And It Only Took 52 years

Montreal's Expo 67 site receives massive renovation by Lemay

An aerial view of the former Expo 67 site, Parc Jean-Drapeau, which was recently renovated by transdisciplinary design firm Lemay. (Société du parc Jean-Drapeau)

More than 50 years after Montreal‘s Expo 67 World’s Fair, Parc Jean-Drapeau, has received a full renovation by the transdisciplinary design firm Lemay. The vast redevelopment project, titled Espace 67, involved the enhancement of a natural amphitheater and redevelopment of the central concourse that links the island’s Biosphere to Alexander Calder’s Trois Disques sculpture. The project began in 2017 and the revitalization of the site is, in part, a celebration of the City of Montreal’s 375th anniversary. 

A monumental metal sculpture sits in the middle of a park with the sun setting behind the Expo 67 site

New vistas have been created to showcase views of Alexander Calder’s Trois Disques sculpture. (Marc Cramer)

“Lemay’s concept blends the enchanting natural setting and rich historic past of this exceptional site, to offer a truly versatile space,” said Andrew King, partner and design principal at Lemay in a press release, “It has been reborn as a destination unto itself, now able to fully accommodate a wide range of major events.”

Building on the 662-acre site’s history, Lemay aimed to recreate the “festive, unifying spirit” of Expo 67, which is remembered as a landmark in Canadian history for its social, cultural, and technological advancements. With a record-breaking number of visitors, it was the most successful World’s Fair of the 20th century. The design approach is rooted in adaptive reuse but creates enhanced services, event spaces, and wayfinding through a holistic design strategy.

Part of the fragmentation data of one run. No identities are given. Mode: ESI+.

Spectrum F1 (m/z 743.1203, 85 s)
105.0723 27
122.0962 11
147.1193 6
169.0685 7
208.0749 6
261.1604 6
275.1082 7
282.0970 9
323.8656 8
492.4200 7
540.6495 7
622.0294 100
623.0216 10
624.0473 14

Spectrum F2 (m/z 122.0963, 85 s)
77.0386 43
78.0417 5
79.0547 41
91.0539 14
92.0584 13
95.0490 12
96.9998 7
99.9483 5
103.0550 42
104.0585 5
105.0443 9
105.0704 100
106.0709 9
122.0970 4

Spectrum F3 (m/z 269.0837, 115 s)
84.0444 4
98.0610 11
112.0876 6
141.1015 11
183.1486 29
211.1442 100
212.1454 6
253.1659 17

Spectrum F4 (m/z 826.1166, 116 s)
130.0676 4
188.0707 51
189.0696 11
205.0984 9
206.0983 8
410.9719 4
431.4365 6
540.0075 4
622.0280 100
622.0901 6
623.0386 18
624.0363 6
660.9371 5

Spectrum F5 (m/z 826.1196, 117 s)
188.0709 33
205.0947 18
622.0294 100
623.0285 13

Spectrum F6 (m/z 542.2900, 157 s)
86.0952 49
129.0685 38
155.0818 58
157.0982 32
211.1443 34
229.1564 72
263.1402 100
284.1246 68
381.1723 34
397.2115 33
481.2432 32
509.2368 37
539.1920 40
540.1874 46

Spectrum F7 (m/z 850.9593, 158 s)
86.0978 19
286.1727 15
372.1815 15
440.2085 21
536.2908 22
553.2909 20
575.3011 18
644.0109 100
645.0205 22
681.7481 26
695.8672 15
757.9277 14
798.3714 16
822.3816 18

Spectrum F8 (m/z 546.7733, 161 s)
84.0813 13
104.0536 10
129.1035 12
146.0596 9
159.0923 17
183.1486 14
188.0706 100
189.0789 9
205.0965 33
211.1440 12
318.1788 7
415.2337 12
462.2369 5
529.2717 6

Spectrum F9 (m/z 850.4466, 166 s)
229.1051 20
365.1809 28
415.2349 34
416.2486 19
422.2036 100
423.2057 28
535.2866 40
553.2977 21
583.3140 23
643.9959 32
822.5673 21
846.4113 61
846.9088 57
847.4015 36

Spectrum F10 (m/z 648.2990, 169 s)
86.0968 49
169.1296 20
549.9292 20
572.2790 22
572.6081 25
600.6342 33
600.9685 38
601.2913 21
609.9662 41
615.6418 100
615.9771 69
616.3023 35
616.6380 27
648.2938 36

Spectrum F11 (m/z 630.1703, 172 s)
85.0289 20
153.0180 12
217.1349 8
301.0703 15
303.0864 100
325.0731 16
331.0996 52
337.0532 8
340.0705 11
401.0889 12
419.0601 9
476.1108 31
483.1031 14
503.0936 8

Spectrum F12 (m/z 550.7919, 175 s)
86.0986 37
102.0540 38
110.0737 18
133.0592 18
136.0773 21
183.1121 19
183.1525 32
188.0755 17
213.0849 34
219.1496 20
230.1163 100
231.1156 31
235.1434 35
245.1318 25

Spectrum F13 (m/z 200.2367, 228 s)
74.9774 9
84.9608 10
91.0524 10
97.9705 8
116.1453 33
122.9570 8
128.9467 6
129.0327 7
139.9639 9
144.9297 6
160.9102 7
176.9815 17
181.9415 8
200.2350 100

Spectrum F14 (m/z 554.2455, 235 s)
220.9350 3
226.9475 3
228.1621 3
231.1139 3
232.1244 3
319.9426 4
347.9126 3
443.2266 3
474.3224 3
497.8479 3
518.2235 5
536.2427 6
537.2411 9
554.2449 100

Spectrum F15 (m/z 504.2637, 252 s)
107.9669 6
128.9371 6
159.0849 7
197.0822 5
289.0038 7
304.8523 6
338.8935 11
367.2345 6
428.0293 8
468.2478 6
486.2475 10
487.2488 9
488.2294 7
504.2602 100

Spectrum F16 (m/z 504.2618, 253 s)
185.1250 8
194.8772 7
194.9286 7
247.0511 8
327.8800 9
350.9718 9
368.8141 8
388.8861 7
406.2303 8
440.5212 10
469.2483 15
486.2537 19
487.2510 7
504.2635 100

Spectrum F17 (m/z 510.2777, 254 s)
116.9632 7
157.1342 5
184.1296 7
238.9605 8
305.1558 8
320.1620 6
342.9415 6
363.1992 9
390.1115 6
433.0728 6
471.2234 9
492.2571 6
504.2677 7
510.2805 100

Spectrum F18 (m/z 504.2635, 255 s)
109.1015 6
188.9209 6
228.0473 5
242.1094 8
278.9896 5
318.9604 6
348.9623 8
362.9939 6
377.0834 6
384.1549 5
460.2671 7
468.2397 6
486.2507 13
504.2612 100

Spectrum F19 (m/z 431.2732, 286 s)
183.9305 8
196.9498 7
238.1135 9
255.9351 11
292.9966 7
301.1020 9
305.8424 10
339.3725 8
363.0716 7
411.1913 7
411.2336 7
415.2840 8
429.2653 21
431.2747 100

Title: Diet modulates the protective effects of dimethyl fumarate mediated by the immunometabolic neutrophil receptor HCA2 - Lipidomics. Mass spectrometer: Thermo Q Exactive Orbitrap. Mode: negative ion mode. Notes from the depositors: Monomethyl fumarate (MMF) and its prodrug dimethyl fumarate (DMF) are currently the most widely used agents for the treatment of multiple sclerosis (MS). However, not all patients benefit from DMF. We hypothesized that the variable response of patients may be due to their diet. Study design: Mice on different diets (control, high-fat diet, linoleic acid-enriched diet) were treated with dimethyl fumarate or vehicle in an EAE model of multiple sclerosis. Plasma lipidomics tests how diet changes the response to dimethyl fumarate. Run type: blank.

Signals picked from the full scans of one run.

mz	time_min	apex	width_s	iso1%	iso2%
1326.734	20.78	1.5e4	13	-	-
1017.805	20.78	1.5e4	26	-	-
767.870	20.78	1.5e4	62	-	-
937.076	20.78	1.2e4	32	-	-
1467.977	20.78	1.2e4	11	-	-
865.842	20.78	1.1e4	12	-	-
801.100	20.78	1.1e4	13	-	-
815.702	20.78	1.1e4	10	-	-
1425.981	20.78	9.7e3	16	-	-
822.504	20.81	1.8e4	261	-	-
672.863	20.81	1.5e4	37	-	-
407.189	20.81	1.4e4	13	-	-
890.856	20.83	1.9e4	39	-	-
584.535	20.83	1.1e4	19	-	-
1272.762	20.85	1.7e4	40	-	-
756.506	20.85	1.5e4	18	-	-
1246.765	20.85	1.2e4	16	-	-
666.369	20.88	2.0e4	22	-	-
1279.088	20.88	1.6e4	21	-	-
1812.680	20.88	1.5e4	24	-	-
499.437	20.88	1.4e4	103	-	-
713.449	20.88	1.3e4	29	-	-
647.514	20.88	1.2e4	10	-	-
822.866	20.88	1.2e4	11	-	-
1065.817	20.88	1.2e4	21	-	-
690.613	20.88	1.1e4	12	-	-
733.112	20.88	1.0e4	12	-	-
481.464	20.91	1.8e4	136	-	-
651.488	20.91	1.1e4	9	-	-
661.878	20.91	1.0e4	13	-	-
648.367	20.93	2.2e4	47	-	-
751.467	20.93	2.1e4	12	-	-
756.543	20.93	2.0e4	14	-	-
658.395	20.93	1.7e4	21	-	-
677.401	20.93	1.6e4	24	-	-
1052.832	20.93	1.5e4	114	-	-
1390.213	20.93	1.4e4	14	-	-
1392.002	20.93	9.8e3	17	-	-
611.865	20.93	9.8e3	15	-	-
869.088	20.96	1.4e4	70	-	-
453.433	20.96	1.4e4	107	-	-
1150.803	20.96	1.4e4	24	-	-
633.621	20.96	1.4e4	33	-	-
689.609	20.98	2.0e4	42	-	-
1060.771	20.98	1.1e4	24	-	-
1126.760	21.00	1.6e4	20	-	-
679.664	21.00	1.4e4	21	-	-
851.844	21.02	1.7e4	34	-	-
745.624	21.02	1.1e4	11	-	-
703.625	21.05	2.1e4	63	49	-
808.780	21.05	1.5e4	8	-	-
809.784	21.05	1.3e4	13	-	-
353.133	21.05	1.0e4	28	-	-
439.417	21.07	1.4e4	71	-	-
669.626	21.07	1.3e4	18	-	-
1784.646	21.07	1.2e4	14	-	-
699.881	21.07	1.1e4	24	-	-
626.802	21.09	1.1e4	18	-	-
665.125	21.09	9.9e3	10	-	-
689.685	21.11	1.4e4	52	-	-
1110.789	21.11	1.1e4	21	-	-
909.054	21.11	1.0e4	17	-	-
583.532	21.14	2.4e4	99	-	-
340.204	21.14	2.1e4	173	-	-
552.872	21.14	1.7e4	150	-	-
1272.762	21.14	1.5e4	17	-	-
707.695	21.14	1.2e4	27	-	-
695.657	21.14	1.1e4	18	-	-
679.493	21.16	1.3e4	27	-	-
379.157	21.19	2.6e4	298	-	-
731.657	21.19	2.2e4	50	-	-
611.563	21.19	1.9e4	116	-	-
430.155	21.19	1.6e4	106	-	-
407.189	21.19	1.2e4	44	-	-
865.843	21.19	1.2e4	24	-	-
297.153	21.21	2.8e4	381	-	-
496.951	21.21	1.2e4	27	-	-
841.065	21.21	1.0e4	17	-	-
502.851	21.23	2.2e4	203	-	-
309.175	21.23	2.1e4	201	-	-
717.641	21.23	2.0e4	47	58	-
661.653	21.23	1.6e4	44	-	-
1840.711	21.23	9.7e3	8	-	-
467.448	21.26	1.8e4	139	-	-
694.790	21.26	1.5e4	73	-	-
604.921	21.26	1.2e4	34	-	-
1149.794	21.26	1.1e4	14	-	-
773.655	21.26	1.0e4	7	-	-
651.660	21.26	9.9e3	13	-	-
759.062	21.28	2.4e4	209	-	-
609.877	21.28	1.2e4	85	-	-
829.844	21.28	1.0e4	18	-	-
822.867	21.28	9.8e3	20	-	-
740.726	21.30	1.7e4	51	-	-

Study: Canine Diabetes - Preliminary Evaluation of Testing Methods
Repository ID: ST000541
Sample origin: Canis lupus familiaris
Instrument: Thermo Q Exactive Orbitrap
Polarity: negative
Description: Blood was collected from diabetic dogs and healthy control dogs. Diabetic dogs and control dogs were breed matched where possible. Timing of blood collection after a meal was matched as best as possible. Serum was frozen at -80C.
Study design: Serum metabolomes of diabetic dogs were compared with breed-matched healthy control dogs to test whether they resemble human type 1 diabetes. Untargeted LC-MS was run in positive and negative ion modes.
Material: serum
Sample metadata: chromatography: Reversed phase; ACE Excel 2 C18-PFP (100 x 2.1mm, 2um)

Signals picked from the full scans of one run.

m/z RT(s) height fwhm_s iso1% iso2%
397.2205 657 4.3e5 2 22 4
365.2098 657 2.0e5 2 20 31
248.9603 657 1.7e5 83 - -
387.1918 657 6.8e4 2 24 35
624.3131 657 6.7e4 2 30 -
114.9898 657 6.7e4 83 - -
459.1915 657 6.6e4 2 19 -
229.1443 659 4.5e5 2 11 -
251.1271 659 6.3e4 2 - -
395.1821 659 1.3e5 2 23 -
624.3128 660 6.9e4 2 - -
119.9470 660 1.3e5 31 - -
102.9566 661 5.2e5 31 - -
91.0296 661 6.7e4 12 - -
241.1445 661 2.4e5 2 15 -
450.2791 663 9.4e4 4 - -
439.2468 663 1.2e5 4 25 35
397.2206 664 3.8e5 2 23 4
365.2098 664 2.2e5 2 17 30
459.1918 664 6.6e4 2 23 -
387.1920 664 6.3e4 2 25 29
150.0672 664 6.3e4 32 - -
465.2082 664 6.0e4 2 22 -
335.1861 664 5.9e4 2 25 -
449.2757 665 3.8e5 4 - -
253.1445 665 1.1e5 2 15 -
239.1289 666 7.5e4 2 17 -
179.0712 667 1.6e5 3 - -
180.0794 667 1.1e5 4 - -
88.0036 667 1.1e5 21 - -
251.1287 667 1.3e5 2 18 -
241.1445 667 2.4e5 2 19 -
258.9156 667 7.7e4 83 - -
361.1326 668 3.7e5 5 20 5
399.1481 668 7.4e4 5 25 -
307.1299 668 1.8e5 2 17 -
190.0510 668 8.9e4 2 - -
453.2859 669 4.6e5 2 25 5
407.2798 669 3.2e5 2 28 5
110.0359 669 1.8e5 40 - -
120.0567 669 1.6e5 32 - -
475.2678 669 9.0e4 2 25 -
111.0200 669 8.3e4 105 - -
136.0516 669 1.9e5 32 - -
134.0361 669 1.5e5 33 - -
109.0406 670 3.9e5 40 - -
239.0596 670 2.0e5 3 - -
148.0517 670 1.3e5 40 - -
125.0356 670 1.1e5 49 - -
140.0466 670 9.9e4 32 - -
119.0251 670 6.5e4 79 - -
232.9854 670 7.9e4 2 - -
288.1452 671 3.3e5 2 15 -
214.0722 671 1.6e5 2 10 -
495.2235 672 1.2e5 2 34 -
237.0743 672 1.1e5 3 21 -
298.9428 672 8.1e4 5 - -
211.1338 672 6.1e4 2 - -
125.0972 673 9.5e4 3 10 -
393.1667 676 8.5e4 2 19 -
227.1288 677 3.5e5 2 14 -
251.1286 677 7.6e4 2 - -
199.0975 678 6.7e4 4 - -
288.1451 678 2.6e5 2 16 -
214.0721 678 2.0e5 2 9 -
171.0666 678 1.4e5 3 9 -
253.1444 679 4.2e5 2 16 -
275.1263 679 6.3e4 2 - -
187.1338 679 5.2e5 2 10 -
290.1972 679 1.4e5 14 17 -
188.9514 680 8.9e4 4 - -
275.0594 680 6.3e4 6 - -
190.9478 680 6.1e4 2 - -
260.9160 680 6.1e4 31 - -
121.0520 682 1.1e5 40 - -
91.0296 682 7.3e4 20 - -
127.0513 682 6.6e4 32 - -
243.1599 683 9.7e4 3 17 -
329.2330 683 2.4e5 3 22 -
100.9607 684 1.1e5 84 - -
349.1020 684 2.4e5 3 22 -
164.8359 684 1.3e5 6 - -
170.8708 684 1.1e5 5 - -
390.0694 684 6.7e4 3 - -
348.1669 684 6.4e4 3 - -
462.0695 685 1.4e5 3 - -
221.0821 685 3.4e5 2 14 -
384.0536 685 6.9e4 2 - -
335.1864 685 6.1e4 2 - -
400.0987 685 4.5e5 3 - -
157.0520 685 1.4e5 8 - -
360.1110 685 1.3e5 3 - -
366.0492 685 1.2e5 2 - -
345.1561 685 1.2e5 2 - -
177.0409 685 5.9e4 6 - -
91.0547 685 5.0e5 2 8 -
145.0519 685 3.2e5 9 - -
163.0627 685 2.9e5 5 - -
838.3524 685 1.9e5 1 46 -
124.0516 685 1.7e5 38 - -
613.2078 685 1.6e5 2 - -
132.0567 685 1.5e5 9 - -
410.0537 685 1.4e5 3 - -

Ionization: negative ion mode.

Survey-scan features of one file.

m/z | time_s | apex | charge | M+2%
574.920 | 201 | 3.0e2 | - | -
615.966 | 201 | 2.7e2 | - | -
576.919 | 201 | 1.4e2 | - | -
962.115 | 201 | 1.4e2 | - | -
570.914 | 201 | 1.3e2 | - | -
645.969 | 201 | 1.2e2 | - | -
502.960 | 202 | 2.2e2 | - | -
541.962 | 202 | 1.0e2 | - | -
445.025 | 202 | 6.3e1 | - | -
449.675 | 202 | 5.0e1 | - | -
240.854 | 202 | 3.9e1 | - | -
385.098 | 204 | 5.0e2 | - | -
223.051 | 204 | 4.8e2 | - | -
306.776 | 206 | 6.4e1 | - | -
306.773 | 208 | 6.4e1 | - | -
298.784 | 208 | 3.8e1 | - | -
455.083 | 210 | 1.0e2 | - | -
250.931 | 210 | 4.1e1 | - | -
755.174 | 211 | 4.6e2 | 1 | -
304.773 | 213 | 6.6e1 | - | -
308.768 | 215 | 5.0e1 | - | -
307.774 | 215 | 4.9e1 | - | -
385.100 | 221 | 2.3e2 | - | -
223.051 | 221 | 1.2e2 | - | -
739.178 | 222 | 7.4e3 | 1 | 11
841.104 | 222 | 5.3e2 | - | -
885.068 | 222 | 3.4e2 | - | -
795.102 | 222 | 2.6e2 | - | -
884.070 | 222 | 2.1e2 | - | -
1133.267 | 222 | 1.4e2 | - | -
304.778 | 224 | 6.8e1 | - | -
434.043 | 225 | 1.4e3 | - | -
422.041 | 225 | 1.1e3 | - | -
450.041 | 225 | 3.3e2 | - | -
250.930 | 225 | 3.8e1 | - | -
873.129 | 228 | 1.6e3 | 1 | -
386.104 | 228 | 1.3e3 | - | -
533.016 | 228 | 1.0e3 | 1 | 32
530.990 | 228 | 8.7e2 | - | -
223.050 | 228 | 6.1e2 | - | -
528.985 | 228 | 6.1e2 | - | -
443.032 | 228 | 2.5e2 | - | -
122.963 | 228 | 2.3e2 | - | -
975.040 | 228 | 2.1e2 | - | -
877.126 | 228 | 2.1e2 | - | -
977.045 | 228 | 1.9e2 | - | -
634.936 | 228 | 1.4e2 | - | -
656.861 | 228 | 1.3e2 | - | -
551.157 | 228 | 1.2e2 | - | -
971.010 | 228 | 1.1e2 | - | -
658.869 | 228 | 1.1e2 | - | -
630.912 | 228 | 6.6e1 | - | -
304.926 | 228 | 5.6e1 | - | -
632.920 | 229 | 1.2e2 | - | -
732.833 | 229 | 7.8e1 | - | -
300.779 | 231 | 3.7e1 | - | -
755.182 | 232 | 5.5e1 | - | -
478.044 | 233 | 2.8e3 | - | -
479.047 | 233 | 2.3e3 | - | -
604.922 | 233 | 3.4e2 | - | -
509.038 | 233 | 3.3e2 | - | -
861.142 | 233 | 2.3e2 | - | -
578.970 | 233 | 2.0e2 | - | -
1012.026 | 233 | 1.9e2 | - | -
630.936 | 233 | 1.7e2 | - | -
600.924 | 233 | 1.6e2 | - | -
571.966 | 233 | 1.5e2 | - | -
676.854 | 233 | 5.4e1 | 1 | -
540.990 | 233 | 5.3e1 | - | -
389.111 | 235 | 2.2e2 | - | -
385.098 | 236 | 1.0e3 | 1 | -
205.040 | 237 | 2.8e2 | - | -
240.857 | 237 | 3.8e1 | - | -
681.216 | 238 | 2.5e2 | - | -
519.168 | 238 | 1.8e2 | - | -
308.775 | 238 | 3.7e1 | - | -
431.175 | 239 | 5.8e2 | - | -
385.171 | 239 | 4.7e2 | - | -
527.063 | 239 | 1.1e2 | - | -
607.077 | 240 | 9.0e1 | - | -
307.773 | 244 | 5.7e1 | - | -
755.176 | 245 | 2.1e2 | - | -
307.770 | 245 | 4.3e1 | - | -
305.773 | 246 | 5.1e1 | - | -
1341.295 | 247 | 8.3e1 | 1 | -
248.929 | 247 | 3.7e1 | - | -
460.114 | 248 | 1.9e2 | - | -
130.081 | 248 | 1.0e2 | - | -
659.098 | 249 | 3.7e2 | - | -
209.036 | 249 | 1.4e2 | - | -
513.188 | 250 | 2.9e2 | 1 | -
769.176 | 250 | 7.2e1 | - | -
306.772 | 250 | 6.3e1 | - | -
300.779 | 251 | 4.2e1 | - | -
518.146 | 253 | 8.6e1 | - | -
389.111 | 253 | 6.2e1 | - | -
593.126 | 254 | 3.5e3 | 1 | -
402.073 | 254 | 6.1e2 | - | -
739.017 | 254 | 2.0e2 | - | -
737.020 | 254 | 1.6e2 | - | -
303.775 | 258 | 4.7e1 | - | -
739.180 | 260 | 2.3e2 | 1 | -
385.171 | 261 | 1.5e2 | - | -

A large geodesic dome can be seen in the distance of a public park.

The skeleton of Buckminster Fuller’s geodesic dome, the Biosphere, can be seen from multiple vantage points throughout the park. (Marc Cramer)

Inspired by Buckminster Fuller’s neighboring geodesic dome, the central pathway has been shaped by inclined planes paved with a geometric pattern. The slight incline (and to many resident’s dismay, the removal of hundreds of trees) maximizes views of Calder’s sculpture as well as the surrounding context of the St. Lawrence River and Old Montreal. 

Service pavilions have been added near the site’s entrance with materials that echo the architectural language of the Expo and follow the same geometric design incorporated throughout the rest of the park. The pavilions themselves were also designed with wayfinding and crowd management in mind, and their metallic surfaces and lighting design making them prominent markers throughout the visitor’s journey in the park. 

A small building with a metal facade sits in a concrete paved park surrounded by trees.

Metal-clad service pavilions appear throughout the park and act as additional wayfinding markers for visitors. (Marc Cramer)

The massive renovation spans 1,502,286 square feet, with the amphitheater alone accounting for 615,265 square feet of that. While the theater can seat up to 65,000 people at any given time, it was designed with flexibility in mind; the stage can be adjusted and the floor shortened to create intimacy for smaller events. 

While some are excited about the prospect of holding larger-scale events and festivals on the former fairgrounds, others are disappointed in the redesign. Retired professor and historian, Roger La Roche, told Citylab that, “The main objective of Expo 67’s planners was to make the site completely human-sized. Even if there were people everywhere, you could still feel isolated, in your own little bubble,” he explained, reminiscing on the days of his youth when he worked as a cook at the fair. 

The architects insist that the removal of trees for the creation of more open space was due to the disrepair that the entire park, including the landscaping, was in. However, not all is lost for the city’s nature lovers. Société du parc Jean-Drapeau has recently joined forces with the City of Montreal on a naturalization project for the south bank of the nearby Olympic Basin on Île Notre-Dame, in which more than 135 trees and 300 shrubs have already been planted. Done in conjunction with the urban forest action plan, the objective is to plant 300,000 trees by 2025, increasing the city’s canopy index by five percent. 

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